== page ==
Cook adds an ergonomic chair, good lighting, and something earthy or living to her arsenal. “I always like to have a lucky bamboo plant or some stones around.” She encourages techs to surround themselves with positive things. Each person will differ on the things they find comfort in. For one person it may be a crystal, for another it may be a living plant or a picture of a loved one. Tap into your own personality and experiment to find the perfect comfort for you. Water is also an effective therapy. Bailey will sometimes just slip off to the restroom “to wash the moment off.”
“Breathing can really help me to rebalance. I go into the restroom — a perfectly acceptable reason to excuse myself — and I take three really big belly breaths. I find the soft spots or ‘brain buttons’ around my collarbone and gently massage them,” says Cook.
This technique helps her to get a grip when her own negative emotions endanger the quality of service.
Bailey likes to take a deep breath and imagine turning everything off. She even shares this technique with clients and keeps a printed handout for them on how to relieve stress and relax. “Most people don’t know how to relax,” she says. “When my clients or I are stressed in any way, services take longer. And you know that running behind puts everyone in a bad mood.”
It’s interesting to note that breathing techniques have been used successfully and documented by scientists for many things that ail us. Pain relief, lowering blood pressure, handling post-traumatic stress, and anger management are just a few of the positive uses for intentional breathing.
Cook uses visualization to help isolate negative energy. “So often, I create an imaginary black hole off the side of my station and imagine all of the negative stuff getting sucked in there. This works to help stop transmitting the negative energy to clients and also helps to prevent me from absorbing all of their issues. We hear so much bad stuff and you can’t absorb all of that and feel good.” She also uses another technique she calls the shield. “I imagine a bubble around me that protects me. We are touching people’s hands and it is really hard to have physical boundaries. The visualization helps me to mentally protect my own energy field.”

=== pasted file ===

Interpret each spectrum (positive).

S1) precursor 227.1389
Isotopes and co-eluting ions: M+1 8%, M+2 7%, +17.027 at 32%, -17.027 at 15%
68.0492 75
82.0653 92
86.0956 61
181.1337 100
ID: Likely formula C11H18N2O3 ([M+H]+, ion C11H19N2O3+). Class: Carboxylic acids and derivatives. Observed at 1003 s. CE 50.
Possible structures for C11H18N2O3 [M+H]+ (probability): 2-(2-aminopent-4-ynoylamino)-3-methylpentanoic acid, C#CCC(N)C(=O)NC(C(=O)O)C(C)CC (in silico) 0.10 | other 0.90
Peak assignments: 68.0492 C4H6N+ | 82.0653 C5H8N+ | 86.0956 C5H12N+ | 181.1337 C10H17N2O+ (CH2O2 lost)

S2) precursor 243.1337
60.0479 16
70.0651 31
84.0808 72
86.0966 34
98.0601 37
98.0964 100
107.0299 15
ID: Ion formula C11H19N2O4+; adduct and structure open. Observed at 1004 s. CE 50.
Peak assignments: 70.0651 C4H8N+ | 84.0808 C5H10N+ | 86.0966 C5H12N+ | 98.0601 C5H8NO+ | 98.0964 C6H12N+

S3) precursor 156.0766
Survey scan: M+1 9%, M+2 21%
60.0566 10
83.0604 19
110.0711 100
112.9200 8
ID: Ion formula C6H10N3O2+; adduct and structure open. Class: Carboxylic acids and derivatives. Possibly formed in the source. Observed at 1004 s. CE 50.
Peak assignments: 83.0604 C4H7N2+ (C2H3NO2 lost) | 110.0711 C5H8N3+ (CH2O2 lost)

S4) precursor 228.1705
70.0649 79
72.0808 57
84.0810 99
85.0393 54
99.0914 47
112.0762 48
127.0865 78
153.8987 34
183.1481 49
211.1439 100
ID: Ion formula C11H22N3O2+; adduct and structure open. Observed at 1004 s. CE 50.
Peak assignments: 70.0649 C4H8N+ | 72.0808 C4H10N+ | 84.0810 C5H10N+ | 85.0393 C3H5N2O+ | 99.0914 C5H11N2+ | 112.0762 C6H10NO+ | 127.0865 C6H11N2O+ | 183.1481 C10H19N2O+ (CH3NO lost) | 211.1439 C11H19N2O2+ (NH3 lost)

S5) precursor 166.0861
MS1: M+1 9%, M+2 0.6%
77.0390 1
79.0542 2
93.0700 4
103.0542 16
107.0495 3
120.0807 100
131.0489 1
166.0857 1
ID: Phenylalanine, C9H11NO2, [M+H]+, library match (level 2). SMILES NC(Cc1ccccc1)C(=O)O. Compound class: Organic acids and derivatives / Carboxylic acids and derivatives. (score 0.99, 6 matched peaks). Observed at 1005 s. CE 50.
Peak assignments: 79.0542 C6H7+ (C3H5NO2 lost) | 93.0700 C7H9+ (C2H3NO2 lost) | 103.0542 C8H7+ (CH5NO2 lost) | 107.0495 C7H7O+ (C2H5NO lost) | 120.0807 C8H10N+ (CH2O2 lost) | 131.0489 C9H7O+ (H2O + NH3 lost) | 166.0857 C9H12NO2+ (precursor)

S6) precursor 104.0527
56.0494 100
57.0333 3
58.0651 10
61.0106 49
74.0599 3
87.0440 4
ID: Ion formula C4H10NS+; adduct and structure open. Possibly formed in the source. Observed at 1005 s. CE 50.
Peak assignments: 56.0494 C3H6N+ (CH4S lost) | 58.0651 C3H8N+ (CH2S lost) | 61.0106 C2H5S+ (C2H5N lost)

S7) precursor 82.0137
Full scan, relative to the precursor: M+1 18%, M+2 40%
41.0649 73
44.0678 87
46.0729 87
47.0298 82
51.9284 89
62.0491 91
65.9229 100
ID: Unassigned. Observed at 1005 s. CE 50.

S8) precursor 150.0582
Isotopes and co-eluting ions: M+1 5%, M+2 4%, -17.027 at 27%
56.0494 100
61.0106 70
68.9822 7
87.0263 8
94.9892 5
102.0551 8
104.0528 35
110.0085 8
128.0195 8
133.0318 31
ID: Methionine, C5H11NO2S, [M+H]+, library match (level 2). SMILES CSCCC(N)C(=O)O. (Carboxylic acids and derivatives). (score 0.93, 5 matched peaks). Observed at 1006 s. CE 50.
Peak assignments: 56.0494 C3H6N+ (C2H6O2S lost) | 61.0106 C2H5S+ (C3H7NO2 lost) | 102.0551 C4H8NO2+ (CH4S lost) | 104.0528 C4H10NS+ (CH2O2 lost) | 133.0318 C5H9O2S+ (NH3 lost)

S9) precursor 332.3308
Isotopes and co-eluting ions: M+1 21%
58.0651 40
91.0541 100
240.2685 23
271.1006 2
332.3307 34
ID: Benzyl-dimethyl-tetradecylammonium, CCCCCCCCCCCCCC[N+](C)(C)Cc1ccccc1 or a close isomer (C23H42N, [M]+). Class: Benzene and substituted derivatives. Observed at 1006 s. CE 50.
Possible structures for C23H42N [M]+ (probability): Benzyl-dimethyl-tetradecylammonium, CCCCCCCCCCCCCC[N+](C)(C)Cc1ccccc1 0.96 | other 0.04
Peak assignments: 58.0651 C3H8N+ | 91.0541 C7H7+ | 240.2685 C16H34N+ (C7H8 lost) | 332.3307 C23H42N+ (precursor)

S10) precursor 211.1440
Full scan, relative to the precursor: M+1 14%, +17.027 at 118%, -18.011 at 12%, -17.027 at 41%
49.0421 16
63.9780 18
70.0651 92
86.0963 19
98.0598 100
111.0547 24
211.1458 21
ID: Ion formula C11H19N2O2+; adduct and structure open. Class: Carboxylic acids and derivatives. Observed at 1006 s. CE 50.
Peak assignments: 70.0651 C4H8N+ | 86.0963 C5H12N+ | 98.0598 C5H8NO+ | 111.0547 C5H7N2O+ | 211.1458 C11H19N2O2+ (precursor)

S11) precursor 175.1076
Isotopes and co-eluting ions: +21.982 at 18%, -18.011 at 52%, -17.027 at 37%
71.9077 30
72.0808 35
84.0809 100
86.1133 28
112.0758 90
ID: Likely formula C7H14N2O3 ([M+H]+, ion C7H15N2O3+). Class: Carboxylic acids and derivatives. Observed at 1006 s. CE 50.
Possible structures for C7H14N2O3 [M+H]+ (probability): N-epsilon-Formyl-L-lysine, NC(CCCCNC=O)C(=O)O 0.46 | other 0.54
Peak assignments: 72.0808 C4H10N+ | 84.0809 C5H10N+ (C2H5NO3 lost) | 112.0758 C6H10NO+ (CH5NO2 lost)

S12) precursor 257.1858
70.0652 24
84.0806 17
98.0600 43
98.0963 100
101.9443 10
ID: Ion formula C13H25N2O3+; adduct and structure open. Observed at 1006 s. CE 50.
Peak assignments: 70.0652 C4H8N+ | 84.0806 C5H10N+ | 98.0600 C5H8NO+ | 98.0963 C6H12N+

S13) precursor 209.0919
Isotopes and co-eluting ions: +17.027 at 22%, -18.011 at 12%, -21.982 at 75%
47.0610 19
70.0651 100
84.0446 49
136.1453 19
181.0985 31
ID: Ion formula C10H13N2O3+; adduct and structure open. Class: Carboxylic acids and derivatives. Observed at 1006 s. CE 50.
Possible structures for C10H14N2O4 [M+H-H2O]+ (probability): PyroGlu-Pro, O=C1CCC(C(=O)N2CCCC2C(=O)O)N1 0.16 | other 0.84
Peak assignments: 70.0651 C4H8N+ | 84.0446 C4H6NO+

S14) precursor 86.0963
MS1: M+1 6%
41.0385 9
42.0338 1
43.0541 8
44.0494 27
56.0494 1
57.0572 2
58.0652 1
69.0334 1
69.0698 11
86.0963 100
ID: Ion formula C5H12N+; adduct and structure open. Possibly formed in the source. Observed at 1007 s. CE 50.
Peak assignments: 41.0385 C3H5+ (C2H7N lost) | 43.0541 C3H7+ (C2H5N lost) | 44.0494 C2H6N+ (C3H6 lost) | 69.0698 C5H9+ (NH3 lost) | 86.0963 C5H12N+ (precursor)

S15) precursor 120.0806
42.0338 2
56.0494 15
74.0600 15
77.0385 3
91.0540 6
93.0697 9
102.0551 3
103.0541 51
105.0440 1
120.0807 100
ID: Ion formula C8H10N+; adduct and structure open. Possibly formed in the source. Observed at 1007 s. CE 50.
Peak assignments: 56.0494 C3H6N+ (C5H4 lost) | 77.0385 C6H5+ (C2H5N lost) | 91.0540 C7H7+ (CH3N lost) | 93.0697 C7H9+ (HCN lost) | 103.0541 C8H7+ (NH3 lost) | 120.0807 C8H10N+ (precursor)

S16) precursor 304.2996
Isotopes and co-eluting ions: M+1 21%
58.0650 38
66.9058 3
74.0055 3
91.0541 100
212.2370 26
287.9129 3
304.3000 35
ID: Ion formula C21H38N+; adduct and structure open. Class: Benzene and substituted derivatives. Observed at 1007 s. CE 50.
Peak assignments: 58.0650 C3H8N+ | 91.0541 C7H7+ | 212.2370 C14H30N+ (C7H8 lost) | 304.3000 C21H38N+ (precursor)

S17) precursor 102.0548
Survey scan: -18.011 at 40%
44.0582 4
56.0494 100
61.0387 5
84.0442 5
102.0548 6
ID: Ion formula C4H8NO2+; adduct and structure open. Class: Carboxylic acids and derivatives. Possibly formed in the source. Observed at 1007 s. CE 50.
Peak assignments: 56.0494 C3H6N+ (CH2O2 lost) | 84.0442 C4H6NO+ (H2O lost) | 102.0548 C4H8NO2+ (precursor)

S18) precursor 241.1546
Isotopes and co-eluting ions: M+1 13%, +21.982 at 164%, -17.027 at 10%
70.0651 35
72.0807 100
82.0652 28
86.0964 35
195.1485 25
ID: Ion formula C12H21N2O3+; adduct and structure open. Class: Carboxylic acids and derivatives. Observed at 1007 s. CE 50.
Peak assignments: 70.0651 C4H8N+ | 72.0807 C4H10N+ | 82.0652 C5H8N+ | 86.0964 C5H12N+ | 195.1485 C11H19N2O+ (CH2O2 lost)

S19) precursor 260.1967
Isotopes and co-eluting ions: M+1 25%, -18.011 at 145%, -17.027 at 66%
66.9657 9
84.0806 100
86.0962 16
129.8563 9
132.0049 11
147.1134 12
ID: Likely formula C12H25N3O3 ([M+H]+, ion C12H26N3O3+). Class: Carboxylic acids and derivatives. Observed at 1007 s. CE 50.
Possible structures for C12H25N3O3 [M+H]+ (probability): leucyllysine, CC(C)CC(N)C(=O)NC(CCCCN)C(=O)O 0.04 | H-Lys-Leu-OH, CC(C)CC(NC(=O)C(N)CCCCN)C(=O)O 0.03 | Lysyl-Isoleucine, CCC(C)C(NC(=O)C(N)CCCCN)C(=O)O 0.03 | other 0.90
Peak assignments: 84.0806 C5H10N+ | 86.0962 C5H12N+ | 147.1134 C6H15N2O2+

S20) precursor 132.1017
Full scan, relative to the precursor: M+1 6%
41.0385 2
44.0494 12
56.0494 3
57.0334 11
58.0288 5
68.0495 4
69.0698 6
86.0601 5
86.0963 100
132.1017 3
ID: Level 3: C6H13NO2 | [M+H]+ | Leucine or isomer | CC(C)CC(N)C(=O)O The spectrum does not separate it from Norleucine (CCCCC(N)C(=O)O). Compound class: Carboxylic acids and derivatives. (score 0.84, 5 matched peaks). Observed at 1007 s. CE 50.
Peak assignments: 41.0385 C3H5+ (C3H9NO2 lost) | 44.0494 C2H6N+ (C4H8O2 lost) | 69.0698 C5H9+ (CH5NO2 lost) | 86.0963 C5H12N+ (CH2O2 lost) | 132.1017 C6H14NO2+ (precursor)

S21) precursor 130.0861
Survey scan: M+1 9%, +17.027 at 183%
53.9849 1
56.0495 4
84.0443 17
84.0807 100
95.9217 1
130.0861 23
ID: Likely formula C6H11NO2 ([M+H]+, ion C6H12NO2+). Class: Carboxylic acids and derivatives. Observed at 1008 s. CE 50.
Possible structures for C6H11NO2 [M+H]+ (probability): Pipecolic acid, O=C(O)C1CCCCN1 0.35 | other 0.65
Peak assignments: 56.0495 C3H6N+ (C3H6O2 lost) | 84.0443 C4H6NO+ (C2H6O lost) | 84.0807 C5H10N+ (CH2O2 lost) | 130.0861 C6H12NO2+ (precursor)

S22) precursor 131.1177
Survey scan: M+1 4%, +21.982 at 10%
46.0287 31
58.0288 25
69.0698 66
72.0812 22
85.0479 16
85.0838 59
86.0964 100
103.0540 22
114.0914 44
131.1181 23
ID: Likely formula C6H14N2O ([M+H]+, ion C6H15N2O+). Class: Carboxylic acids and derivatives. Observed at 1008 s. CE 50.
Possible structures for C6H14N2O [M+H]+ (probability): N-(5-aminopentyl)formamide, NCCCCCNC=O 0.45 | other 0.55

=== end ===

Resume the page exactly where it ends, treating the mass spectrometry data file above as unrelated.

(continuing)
Physical activity is a documented mood lifter. Stretch, move around, or take a walk around the shopping center. The act of moving around keeps the blood flowing. Delong employs all of these, as well as making sure she stays properly hydrated. Sitting for long periods of time is not only unhealthy, but it stresses out your body and can make you feel just plain grumpy. So lace up those shoes and take a lap around the parking lot during your next break.
What’s at Stake?
It’s bound to happen. Your car won’t start or the train will be late. Whatever the reason, you start the day in a sour mood or it sneakily creeps up on you as the day wears on. Try out a few of the techniques to feel better fast and stop a bad day in its tracks — before it has time to impact the quality of services. Our job is to create the entire atmosphere. That means everything to the client, and without the clients, our chairs will be empty. Don’t let a bad day damage your reputation.
For reprint and licensing requests for this article, Click here.